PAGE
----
William:  13:53
That’s the change management part. That’s beautiful as well, right? Not everyone’s on the same page, but this is a way to get everyone from me to we and get them on the same page. But obviously you’re dealing with human beings, right? And not everyone’s on the same journey, not on the same path, so getting people to adopt and make sure they understand why they’re adopting and how important it is, et cetera. I can see that also for the folks that are master level. I can see them being intrigued also. And just trying to refine, I mean, they’re fine tuning at that point, right? And they want to just make sure that it just gets… there’s less friction in all of their OKRs. Kashi, I interrupted you. What were you going to say?

Kashi:  14:45
You were bringing about a beautiful point a moment ago called organizational learning. If you really look at how that actually transforms in our master level clients, there’s a way they utilize that learning in the very early process the OKRs tend to be a more like KPIs or business as usual OKRs, but as a graduate, they start taking bets. Bets on decisions, or metrics that they have never measured before. That’s where the organization’s learning really kicks in. The second thing that we see, especially when they use Fitbots OKR software, is the power of cross-functional teams taking shared OKRs. They often realize that, with the degree of transparency we provide, that there are more opportunities to collaborate. Lastly, we see that it’s not just they look at how they’re done in the past. We have an in-trail audit log of what went right and what went wrong at different instances of time. So they’re able to time travel back and forth into the entire OKR cycle so that they’re able to establish how their future can look like. And that’s where power of Fitbots really comes in.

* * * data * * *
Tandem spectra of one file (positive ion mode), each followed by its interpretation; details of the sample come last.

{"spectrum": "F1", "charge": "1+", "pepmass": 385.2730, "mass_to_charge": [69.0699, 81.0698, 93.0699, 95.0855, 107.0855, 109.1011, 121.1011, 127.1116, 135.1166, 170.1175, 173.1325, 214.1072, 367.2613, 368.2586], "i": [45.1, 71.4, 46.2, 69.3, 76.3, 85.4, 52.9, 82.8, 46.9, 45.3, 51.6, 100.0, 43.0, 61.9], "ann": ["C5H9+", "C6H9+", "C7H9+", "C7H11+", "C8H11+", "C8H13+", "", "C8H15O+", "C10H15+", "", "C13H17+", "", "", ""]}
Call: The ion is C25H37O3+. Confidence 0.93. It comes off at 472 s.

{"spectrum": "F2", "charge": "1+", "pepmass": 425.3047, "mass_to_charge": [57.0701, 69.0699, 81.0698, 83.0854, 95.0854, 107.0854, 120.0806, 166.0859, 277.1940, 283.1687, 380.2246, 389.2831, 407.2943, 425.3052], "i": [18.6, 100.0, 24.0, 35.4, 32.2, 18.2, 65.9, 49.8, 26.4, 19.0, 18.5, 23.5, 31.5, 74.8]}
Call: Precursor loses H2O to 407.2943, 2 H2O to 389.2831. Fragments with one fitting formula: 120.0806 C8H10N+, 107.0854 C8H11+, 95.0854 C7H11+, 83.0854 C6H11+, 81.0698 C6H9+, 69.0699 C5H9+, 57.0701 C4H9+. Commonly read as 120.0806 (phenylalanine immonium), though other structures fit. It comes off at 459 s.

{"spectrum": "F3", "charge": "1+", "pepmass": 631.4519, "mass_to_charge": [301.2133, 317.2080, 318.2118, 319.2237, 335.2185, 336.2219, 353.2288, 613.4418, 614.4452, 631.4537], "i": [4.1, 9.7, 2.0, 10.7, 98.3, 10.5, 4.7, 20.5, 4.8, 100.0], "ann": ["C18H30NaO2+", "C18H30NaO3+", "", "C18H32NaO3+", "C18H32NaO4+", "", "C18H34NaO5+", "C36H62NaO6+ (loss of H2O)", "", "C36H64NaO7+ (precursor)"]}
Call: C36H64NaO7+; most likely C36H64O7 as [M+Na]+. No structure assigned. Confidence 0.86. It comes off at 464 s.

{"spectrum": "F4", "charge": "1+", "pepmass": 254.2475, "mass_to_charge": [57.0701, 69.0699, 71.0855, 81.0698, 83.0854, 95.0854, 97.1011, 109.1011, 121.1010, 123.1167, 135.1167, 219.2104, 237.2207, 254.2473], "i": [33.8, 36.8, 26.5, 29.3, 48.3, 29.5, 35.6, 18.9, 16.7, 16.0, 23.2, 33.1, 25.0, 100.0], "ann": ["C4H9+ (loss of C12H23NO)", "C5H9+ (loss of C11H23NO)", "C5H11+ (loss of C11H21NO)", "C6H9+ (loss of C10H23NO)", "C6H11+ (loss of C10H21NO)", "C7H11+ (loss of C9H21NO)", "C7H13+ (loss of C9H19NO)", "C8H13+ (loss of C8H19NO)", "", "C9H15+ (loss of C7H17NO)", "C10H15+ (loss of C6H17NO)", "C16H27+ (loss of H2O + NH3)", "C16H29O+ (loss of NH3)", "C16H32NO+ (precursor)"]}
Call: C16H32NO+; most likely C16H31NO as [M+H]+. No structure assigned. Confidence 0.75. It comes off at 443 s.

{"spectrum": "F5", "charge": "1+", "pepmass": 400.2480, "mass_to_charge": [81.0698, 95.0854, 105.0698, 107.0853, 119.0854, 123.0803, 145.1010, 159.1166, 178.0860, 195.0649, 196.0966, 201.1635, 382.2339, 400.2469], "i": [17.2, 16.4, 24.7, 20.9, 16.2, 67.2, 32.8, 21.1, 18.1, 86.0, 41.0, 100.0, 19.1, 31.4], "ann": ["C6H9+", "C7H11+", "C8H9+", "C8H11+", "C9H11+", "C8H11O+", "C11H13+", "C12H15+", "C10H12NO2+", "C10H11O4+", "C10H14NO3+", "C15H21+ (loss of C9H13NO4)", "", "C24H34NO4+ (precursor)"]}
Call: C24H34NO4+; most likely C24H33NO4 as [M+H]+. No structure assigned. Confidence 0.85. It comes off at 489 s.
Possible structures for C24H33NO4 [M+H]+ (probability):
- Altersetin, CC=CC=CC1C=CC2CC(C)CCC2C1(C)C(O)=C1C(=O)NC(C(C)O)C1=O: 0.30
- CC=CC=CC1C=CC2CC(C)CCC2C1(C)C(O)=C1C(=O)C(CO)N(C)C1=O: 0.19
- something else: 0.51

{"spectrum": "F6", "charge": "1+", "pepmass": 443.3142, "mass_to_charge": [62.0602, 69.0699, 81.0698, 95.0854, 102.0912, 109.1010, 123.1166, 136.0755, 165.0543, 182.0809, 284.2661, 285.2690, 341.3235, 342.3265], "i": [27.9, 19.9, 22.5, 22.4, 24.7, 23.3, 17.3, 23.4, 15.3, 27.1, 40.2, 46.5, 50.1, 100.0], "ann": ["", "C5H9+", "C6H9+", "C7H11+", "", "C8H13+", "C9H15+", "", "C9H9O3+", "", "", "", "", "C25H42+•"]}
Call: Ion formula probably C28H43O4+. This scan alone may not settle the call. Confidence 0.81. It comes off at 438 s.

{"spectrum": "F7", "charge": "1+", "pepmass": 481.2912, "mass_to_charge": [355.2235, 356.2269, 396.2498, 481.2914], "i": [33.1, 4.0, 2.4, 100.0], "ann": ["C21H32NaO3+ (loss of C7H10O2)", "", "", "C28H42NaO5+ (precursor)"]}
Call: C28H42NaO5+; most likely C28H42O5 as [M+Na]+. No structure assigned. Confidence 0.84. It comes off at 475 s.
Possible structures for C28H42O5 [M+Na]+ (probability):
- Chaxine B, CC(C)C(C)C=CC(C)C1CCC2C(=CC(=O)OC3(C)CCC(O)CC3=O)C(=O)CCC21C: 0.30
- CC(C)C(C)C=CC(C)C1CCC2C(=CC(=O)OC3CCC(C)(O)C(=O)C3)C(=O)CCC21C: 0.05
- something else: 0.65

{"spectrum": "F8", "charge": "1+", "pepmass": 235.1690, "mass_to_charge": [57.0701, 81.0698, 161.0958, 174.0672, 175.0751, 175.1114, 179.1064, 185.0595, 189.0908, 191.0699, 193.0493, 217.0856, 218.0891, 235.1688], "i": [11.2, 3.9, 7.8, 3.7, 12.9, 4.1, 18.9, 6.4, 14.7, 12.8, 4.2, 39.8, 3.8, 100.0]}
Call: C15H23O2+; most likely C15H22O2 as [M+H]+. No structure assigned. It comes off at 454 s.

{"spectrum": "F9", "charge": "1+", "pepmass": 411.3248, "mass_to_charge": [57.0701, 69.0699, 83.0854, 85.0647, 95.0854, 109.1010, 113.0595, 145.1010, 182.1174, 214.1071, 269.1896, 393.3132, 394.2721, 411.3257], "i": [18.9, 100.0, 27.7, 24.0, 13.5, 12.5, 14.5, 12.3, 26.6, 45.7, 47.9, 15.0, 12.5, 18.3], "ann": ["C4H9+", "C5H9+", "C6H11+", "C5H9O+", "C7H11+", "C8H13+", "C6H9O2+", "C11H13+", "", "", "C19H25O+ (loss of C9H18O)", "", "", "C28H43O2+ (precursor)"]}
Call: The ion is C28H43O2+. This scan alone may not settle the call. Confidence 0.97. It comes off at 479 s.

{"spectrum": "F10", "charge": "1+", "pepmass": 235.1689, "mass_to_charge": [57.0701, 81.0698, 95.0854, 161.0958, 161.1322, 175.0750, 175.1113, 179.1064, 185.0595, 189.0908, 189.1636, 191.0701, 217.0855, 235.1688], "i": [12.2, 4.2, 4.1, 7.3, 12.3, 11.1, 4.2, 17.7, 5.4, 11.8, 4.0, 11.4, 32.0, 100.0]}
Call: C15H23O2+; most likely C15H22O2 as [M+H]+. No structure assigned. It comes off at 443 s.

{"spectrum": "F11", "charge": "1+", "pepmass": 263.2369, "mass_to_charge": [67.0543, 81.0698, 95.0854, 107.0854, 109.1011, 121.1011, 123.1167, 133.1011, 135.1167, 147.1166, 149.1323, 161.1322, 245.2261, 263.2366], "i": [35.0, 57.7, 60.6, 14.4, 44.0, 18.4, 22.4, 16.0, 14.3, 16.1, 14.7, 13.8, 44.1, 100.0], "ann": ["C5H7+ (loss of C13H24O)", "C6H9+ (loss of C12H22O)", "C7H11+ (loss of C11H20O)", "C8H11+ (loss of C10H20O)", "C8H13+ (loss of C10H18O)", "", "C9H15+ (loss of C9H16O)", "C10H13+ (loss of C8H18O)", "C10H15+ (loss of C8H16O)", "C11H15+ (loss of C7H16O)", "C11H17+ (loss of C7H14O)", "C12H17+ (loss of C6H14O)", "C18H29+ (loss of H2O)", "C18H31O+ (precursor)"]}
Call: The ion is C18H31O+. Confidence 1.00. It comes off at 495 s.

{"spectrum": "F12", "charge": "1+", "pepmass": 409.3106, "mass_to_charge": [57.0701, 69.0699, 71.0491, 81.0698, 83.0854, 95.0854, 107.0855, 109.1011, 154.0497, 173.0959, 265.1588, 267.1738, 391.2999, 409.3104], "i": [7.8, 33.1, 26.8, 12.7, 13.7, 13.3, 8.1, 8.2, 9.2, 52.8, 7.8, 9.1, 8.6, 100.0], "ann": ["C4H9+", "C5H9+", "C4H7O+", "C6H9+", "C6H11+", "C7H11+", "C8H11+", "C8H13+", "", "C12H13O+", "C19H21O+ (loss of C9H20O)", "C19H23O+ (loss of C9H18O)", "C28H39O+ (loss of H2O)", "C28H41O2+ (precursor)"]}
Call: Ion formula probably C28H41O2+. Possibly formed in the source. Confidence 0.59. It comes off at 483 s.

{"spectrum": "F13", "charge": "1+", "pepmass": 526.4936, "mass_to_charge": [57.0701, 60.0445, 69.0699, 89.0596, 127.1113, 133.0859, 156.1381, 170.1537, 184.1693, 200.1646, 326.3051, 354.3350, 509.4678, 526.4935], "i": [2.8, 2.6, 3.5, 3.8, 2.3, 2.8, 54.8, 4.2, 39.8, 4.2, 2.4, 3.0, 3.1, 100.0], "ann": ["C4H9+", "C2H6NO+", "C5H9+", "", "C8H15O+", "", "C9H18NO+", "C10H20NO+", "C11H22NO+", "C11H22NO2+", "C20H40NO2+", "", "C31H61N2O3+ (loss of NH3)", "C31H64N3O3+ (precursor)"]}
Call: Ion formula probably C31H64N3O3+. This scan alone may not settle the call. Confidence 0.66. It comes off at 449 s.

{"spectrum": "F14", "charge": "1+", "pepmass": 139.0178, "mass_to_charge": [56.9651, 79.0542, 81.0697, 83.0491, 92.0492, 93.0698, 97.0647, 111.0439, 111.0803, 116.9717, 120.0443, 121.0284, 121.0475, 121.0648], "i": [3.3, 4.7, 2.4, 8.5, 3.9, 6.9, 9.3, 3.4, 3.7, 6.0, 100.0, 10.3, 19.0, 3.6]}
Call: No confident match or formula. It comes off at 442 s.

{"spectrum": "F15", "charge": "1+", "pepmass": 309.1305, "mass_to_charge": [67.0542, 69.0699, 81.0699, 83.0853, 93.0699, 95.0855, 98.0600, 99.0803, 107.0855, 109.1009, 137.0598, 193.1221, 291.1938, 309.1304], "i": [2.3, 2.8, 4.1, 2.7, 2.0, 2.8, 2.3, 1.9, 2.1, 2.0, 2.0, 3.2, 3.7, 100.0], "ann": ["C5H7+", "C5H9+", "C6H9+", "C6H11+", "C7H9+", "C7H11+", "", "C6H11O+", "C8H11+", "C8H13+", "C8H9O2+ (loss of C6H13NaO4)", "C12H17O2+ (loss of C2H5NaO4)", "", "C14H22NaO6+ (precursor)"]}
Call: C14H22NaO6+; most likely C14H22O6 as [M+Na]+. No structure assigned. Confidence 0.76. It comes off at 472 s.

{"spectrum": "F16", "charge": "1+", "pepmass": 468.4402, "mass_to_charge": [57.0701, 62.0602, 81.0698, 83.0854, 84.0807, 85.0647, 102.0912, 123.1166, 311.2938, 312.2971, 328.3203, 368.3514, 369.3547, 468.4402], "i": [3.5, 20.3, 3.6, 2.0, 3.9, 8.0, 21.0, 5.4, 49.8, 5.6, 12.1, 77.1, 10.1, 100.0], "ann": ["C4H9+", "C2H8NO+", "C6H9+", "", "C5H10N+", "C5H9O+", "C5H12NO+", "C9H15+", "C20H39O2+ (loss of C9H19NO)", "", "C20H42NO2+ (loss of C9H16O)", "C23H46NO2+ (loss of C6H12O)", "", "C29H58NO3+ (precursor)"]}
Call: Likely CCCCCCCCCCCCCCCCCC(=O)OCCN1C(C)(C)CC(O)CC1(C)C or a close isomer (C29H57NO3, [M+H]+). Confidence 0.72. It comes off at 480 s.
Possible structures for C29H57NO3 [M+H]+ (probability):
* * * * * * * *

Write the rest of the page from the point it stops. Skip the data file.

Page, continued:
William:  16:02
What are the two or three failure points or pitfalls when… and this is something that you all resolve obviously with Fitbots, but what are one or two of the things that people need to look for and look into when they want to do OKRs at a successful level?

Vidya:  16:27
It’s a great question. We call this the OKR traps and the landmines and some of the traps and landmines that teams could probably fall into, one is just about setting and forgetting. And that goes back to that little post-it example of losing weight and it’s there on my fridge magnet, and I forget about it. That’s an absolute no-no in OKRs. So it’s really about taking it week on week through a discipline of check-in meetings, which helps teams avoid the trap of set and forget.